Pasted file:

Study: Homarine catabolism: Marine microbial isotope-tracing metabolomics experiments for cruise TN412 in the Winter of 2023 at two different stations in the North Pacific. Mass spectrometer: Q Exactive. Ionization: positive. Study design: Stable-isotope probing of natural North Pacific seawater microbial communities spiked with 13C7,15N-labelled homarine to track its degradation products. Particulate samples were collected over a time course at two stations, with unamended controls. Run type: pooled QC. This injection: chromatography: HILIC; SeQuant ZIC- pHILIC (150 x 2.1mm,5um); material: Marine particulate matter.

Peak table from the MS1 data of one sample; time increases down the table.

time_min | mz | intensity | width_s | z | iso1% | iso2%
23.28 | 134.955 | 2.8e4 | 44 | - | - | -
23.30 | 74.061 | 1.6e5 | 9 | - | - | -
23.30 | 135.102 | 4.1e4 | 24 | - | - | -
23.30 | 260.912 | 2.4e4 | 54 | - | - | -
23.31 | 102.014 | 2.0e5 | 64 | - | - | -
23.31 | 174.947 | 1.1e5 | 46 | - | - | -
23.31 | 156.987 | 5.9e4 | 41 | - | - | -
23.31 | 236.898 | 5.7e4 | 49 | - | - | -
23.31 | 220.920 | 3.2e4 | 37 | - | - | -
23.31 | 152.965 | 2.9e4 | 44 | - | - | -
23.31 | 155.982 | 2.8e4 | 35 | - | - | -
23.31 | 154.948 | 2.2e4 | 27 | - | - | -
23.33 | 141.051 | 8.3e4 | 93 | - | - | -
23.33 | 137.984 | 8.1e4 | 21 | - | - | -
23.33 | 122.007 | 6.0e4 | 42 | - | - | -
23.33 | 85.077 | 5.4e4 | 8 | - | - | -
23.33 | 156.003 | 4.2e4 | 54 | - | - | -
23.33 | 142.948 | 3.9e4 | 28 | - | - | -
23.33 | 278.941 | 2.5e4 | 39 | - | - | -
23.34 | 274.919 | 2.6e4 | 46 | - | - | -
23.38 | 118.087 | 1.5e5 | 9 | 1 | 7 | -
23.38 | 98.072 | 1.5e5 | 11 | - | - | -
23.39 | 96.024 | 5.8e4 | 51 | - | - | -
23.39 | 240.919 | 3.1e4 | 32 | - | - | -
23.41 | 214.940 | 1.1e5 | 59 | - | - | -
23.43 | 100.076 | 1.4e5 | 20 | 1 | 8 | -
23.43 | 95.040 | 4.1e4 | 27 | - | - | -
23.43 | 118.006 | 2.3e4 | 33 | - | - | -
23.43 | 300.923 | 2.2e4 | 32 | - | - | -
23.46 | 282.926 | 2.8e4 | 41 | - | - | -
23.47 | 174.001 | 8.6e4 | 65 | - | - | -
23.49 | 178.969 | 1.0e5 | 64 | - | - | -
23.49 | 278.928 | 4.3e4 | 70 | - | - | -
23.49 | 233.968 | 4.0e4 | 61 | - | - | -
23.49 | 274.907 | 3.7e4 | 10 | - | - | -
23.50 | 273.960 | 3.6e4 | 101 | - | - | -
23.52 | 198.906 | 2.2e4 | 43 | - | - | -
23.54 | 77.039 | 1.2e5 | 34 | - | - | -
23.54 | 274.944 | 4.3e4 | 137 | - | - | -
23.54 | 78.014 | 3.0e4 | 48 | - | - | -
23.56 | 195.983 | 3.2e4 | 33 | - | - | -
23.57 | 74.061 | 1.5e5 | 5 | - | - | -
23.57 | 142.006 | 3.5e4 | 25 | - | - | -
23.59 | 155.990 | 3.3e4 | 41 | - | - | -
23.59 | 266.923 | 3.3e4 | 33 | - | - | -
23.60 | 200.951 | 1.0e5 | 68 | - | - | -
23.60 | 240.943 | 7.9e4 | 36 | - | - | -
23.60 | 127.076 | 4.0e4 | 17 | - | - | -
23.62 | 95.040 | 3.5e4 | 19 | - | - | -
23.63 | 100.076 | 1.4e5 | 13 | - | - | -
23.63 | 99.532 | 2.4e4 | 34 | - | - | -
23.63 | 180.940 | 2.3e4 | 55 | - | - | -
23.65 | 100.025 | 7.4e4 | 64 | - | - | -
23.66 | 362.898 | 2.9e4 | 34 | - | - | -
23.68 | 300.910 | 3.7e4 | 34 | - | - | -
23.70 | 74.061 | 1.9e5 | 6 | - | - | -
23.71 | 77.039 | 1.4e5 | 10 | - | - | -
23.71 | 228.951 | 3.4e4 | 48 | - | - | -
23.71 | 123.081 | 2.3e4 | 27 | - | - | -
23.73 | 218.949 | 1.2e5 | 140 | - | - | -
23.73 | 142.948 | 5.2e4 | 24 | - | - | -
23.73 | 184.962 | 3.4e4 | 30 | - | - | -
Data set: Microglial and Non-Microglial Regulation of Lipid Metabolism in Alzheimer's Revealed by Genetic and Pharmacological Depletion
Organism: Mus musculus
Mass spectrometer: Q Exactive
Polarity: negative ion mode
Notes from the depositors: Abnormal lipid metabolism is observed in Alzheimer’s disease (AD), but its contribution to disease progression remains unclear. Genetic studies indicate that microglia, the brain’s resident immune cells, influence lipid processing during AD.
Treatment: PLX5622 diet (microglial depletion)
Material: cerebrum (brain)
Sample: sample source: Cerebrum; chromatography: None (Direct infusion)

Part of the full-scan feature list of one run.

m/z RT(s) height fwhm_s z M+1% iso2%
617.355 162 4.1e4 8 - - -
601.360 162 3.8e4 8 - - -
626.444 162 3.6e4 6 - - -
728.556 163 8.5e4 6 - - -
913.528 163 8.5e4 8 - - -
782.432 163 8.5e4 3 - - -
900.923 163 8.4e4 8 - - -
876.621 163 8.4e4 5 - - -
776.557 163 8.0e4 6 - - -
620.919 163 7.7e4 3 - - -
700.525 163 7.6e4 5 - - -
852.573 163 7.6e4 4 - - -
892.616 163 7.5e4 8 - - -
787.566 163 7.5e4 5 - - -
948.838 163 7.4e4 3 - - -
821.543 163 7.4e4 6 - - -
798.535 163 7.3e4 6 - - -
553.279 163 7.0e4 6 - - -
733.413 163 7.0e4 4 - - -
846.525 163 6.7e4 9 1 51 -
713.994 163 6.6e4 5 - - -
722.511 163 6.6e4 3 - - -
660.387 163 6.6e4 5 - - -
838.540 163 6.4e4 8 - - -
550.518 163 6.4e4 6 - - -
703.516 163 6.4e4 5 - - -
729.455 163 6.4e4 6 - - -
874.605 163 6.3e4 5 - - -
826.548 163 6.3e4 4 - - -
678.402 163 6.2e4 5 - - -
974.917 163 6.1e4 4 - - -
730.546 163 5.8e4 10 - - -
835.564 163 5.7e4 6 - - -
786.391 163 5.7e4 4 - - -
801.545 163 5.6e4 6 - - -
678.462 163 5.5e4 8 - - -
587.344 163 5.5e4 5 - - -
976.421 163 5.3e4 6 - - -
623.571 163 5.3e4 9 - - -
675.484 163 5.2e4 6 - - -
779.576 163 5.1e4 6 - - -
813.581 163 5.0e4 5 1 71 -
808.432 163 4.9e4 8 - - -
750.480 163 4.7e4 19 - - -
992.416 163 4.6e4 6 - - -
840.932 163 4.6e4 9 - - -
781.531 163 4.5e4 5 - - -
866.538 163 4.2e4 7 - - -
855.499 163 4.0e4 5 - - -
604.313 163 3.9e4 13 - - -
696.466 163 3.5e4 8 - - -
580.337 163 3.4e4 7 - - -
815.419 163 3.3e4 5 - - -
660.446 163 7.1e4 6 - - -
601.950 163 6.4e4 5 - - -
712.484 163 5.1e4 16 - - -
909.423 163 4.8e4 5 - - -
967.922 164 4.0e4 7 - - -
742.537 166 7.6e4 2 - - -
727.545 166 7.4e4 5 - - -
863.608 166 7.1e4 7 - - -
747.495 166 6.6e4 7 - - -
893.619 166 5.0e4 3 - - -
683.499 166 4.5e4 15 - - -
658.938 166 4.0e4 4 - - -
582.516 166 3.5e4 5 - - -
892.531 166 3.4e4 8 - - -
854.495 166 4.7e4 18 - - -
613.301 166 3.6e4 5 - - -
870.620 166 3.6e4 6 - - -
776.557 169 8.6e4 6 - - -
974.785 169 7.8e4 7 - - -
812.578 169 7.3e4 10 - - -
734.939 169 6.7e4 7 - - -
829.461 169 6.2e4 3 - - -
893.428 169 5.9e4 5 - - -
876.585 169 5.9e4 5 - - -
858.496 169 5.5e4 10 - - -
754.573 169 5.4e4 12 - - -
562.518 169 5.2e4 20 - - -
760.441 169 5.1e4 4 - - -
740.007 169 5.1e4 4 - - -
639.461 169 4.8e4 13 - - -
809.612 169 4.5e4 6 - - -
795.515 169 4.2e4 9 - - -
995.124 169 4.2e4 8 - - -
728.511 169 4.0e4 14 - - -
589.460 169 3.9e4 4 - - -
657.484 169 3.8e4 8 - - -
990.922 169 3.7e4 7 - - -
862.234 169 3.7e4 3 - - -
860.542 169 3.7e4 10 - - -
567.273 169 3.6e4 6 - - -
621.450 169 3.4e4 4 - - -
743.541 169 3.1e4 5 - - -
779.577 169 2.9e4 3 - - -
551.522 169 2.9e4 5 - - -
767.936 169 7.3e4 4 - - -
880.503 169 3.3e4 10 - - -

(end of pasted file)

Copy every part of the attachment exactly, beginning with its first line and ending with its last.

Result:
Study: Homarine catabolism: Marine microbial isotope-tracing metabolomics experiments for cruise TN412 in the Winter of 2023 at two different stations in the North Pacific. Mass spectrometer: Q Exactive. Ionization: positive. Study design: Stable-isotope probing of natural North Pacific seawater microbial communities spiked with 13C7,15N-labelled homarine to track its degradation products. Particulate samples were collected over a time course at two stations, with unamended controls. Run type: pooled QC. This injection: chromatography: HILIC; SeQuant ZIC- pHILIC (150 x 2.1mm,5um); material: Marine particulate matter.

Peak table from the MS1 data of one sample; time increases down the table.

time_min | mz | intensity | width_s | z | iso1% | iso2%
23.28 | 134.955 | 2.8e4 | 44 | - | - | -
23.30 | 74.061 | 1.6e5 | 9 | - | - | -
23.30 | 135.102 | 4.1e4 | 24 | - | - | -
23.30 | 260.912 | 2.4e4 | 54 | - | - | -
23.31 | 102.014 | 2.0e5 | 64 | - | - | -
23.31 | 174.947 | 1.1e5 | 46 | - | - | -
23.31 | 156.987 | 5.9e4 | 41 | - | - | -
23.31 | 236.898 | 5.7e4 | 49 | - | - | -
23.31 | 220.920 | 3.2e4 | 37 | - | - | -
23.31 | 152.965 | 2.9e4 | 44 | - | - | -
23.31 | 155.982 | 2.8e4 | 35 | - | - | -
23.31 | 154.948 | 2.2e4 | 27 | - | - | -
23.33 | 141.051 | 8.3e4 | 93 | - | - | -
23.33 | 137.984 | 8.1e4 | 21 | - | - | -
23.33 | 122.007 | 6.0e4 | 42 | - | - | -
23.33 | 85.077 | 5.4e4 | 8 | - | - | -
23.33 | 156.003 | 4.2e4 | 54 | - | - | -
23.33 | 142.948 | 3.9e4 | 28 | - | - | -
23.33 | 278.941 | 2.5e4 | 39 | - | - | -
23.34 | 274.919 | 2.6e4 | 46 | - | - | -
23.38 | 118.087 | 1.5e5 | 9 | 1 | 7 | -
23.38 | 98.072 | 1.5e5 | 11 | - | - | -
23.39 | 96.024 | 5.8e4 | 51 | - | - | -
23.39 | 240.919 | 3.1e4 | 32 | - | - | -
23.41 | 214.940 | 1.1e5 | 59 | - | - | -
23.43 | 100.076 | 1.4e5 | 20 | 1 | 8 | -
23.43 | 95.040 | 4.1e4 | 27 | - | - | -
23.43 | 118.006 | 2.3e4 | 33 | - | - | -
23.43 | 300.923 | 2.2e4 | 32 | - | - | -
23.46 | 282.926 | 2.8e4 | 41 | - | - | -
23.47 | 174.001 | 8.6e4 | 65 | - | - | -
23.49 | 178.969 | 1.0e5 | 64 | - | - | -
23.49 | 278.928 | 4.3e4 | 70 | - | - | -
23.49 | 233.968 | 4.0e4 | 61 | - | - | -
23.49 | 274.907 | 3.7e4 | 10 | - | - | -
23.50 | 273.960 | 3.6e4 | 101 | - | - | -
23.52 | 198.906 | 2.2e4 | 43 | - | - | -
23.54 | 77.039 | 1.2e5 | 34 | - | - | -
23.54 | 274.944 | 4.3e4 | 137 | - | - | -
23.54 | 78.014 | 3.0e4 | 48 | - | - | -
23.56 | 195.983 | 3.2e4 | 33 | - | - | -
23.57 | 74.061 | 1.5e5 | 5 | - | - | -
23.57 | 142.006 | 3.5e4 | 25 | - | - | -
23.59 | 155.990 | 3.3e4 | 41 | - | - | -
23.59 | 266.923 | 3.3e4 | 33 | - | - | -
23.60 | 200.951 | 1.0e5 | 68 | - | - | -
23.60 | 240.943 | 7.9e4 | 36 | - | - | -
23.60 | 127.076 | 4.0e4 | 17 | - | - | -
23.62 | 95.040 | 3.5e4 | 19 | - | - | -
23.63 | 100.076 | 1.4e5 | 13 | - | - | -
23.63 | 99.532 | 2.4e4 | 34 | - | - | -
23.63 | 180.940 | 2.3e4 | 55 | - | - | -
23.65 | 100.025 | 7.4e4 | 64 | - | - | -
23.66 | 362.898 | 2.9e4 | 34 | - | - | -
23.68 | 300.910 | 3.7e4 | 34 | - | - | -
23.70 | 74.061 | 1.9e5 | 6 | - | - | -
23.71 | 77.039 | 1.4e5 | 10 | - | - | -
23.71 | 228.951 | 3.4e4 | 48 | - | - | -
23.71 | 123.081 | 2.3e4 | 27 | - | - | -
23.73 | 218.949 | 1.2e5 | 140 | - | - | -
23.73 | 142.948 | 5.2e4 | 24 | - | - | -
23.73 | 184.962 | 3.4e4 | 30 | - | - | -
Data set: Microglial and Non-Microglial Regulation of Lipid Metabolism in Alzheimer's Revealed by Genetic and Pharmacological Depletion
Organism: Mus musculus
Mass spectrometer: Q Exactive
Polarity: negative ion mode
Notes from the depositors: Abnormal lipid metabolism is observed in Alzheimer’s disease (AD), but its contribution to disease progression remains unclear. Genetic studies indicate that microglia, the brain’s resident immune cells, influence lipid processing during AD.
Treatment: PLX5622 diet (microglial depletion)
Material: cerebrum (brain)
Sample: sample source: Cerebrum; chromatography: None (Direct infusion)

Part of the full-scan feature list of one run.

m/z RT(s) height fwhm_s z M+1% iso2%
617.355 162 4.1e4 8 - - -
601.360 162 3.8e4 8 - - -
626.444 162 3.6e4 6 - - -
728.556 163 8.5e4 6 - - -
913.528 163 8.5e4 8 - - -
782.432 163 8.5e4 3 - - -
900.923 163 8.4e4 8 - - -
876.621 163 8.4e4 5 - - -
776.557 163 8.0e4 6 - - -
620.919 163 7.7e4 3 - - -
700.525 163 7.6e4 5 - - -
852.573 163 7.6e4 4 - - -
892.616 163 7.5e4 8 - - -
787.566 163 7.5e4 5 - - -
948.838 163 7.4e4 3 - - -
821.543 163 7.4e4 6 - - -
798.535 163 7.3e4 6 - - -
553.279 163 7.0e4 6 - - -
733.413 163 7.0e4 4 - - -
846.525 163 6.7e4 9 1 51 -
713.994 163 6.6e4 5 - - -
722.511 163 6.6e4 3 - - -
660.387 163 6.6e4 5 - - -
838.540 163 6.4e4 8 - - -
550.518 163 6.4e4 6 - - -
703.516 163 6.4e4 5 - - -
729.455 163 6.4e4 6 - - -
874.605 163 6.3e4 5 - - -
826.548 163 6.3e4 4 - - -
678.402 163 6.2e4 5 - - -
974.917 163 6.1e4 4 - - -
730.546 163 5.8e4 10 - - -
835.564 163 5.7e4 6 - - -
786.391 163 5.7e4 4 - - -
801.545 163 5.6e4 6 - - -
678.462 163 5.5e4 8 - - -
587.344 163 5.5e4 5 - - -
976.421 163 5.3e4 6 - - -
623.571 163 5.3e4 9 - - -
675.484 163 5.2e4 6 - - -
779.576 163 5.1e4 6 - - -
813.581 163 5.0e4 5 1 71 -
808.432 163 4.9e4 8 - - -
750.480 163 4.7e4 19 - - -
992.416 163 4.6e4 6 - - -
840.932 163 4.6e4 9 - - -
781.531 163 4.5e4 5 - - -
866.538 163 4.2e4 7 - - -
855.499 163 4.0e4 5 - - -
604.313 163 3.9e4 13 - - -
696.466 163 3.5e4 8 - - -
580.337 163 3.4e4 7 - - -
815.419 163 3.3e4 5 - - -
660.446 163 7.1e4 6 - - -
601.950 163 6.4e4 5 - - -
712.484 163 5.1e4 16 - - -
909.423 163 4.8e4 5 - - -
967.922 164 4.0e4 7 - - -
742.537 166 7.6e4 2 - - -
727.545 166 7.4e4 5 - - -
863.608 166 7.1e4 7 - - -
747.495 166 6.6e4 7 - - -
893.619 166 5.0e4 3 - - -
683.499 166 4.5e4 15 - - -
658.938 166 4.0e4 4 - - -
582.516 166 3.5e4 5 - - -
892.531 166 3.4e4 8 - - -
854.495 166 4.7e4 18 - - -
613.301 166 3.6e4 5 - - -
870.620 166 3.6e4 6 - - -
776.557 169 8.6e4 6 - - -
974.785 169 7.8e4 7 - - -
812.578 169 7.3e4 10 - - -
734.939 169 6.7e4 7 - - -
829.461 169 6.2e4 3 - - -
893.428 169 5.9e4 5 - - -
876.585 169 5.9e4 5 - - -
858.496 169 5.5e4 10 - - -
754.573 169 5.4e4 12 - - -
562.518 169 5.2e4 20 - - -
760.441 169 5.1e4 4 - - -
740.007 169 5.1e4 4 - - -
639.461 169 4.8e4 13 - - -
809.612 169 4.5e4 6 - - -
795.515 169 4.2e4 9 - - -
995.124 169 4.2e4 8 - - -
728.511 169 4.0e4 14 - - -
589.460 169 3.9e4 4 - - -
657.484 169 3.8e4 8 - - -
990.922 169 3.7e4 7 - - -
862.234 169 3.7e4 3 - - -
860.542 169 3.7e4 10 - - -
567.273 169 3.6e4 6 - - -
621.450 169 3.4e4 4 - - -
743.541 169 3.1e4 5 - - -
779.577 169 2.9e4 3 - - -
551.522 169 2.9e4 5 - - -
767.936 169 7.3e4 4 - - -
880.503 169 3.3e4 10 - - -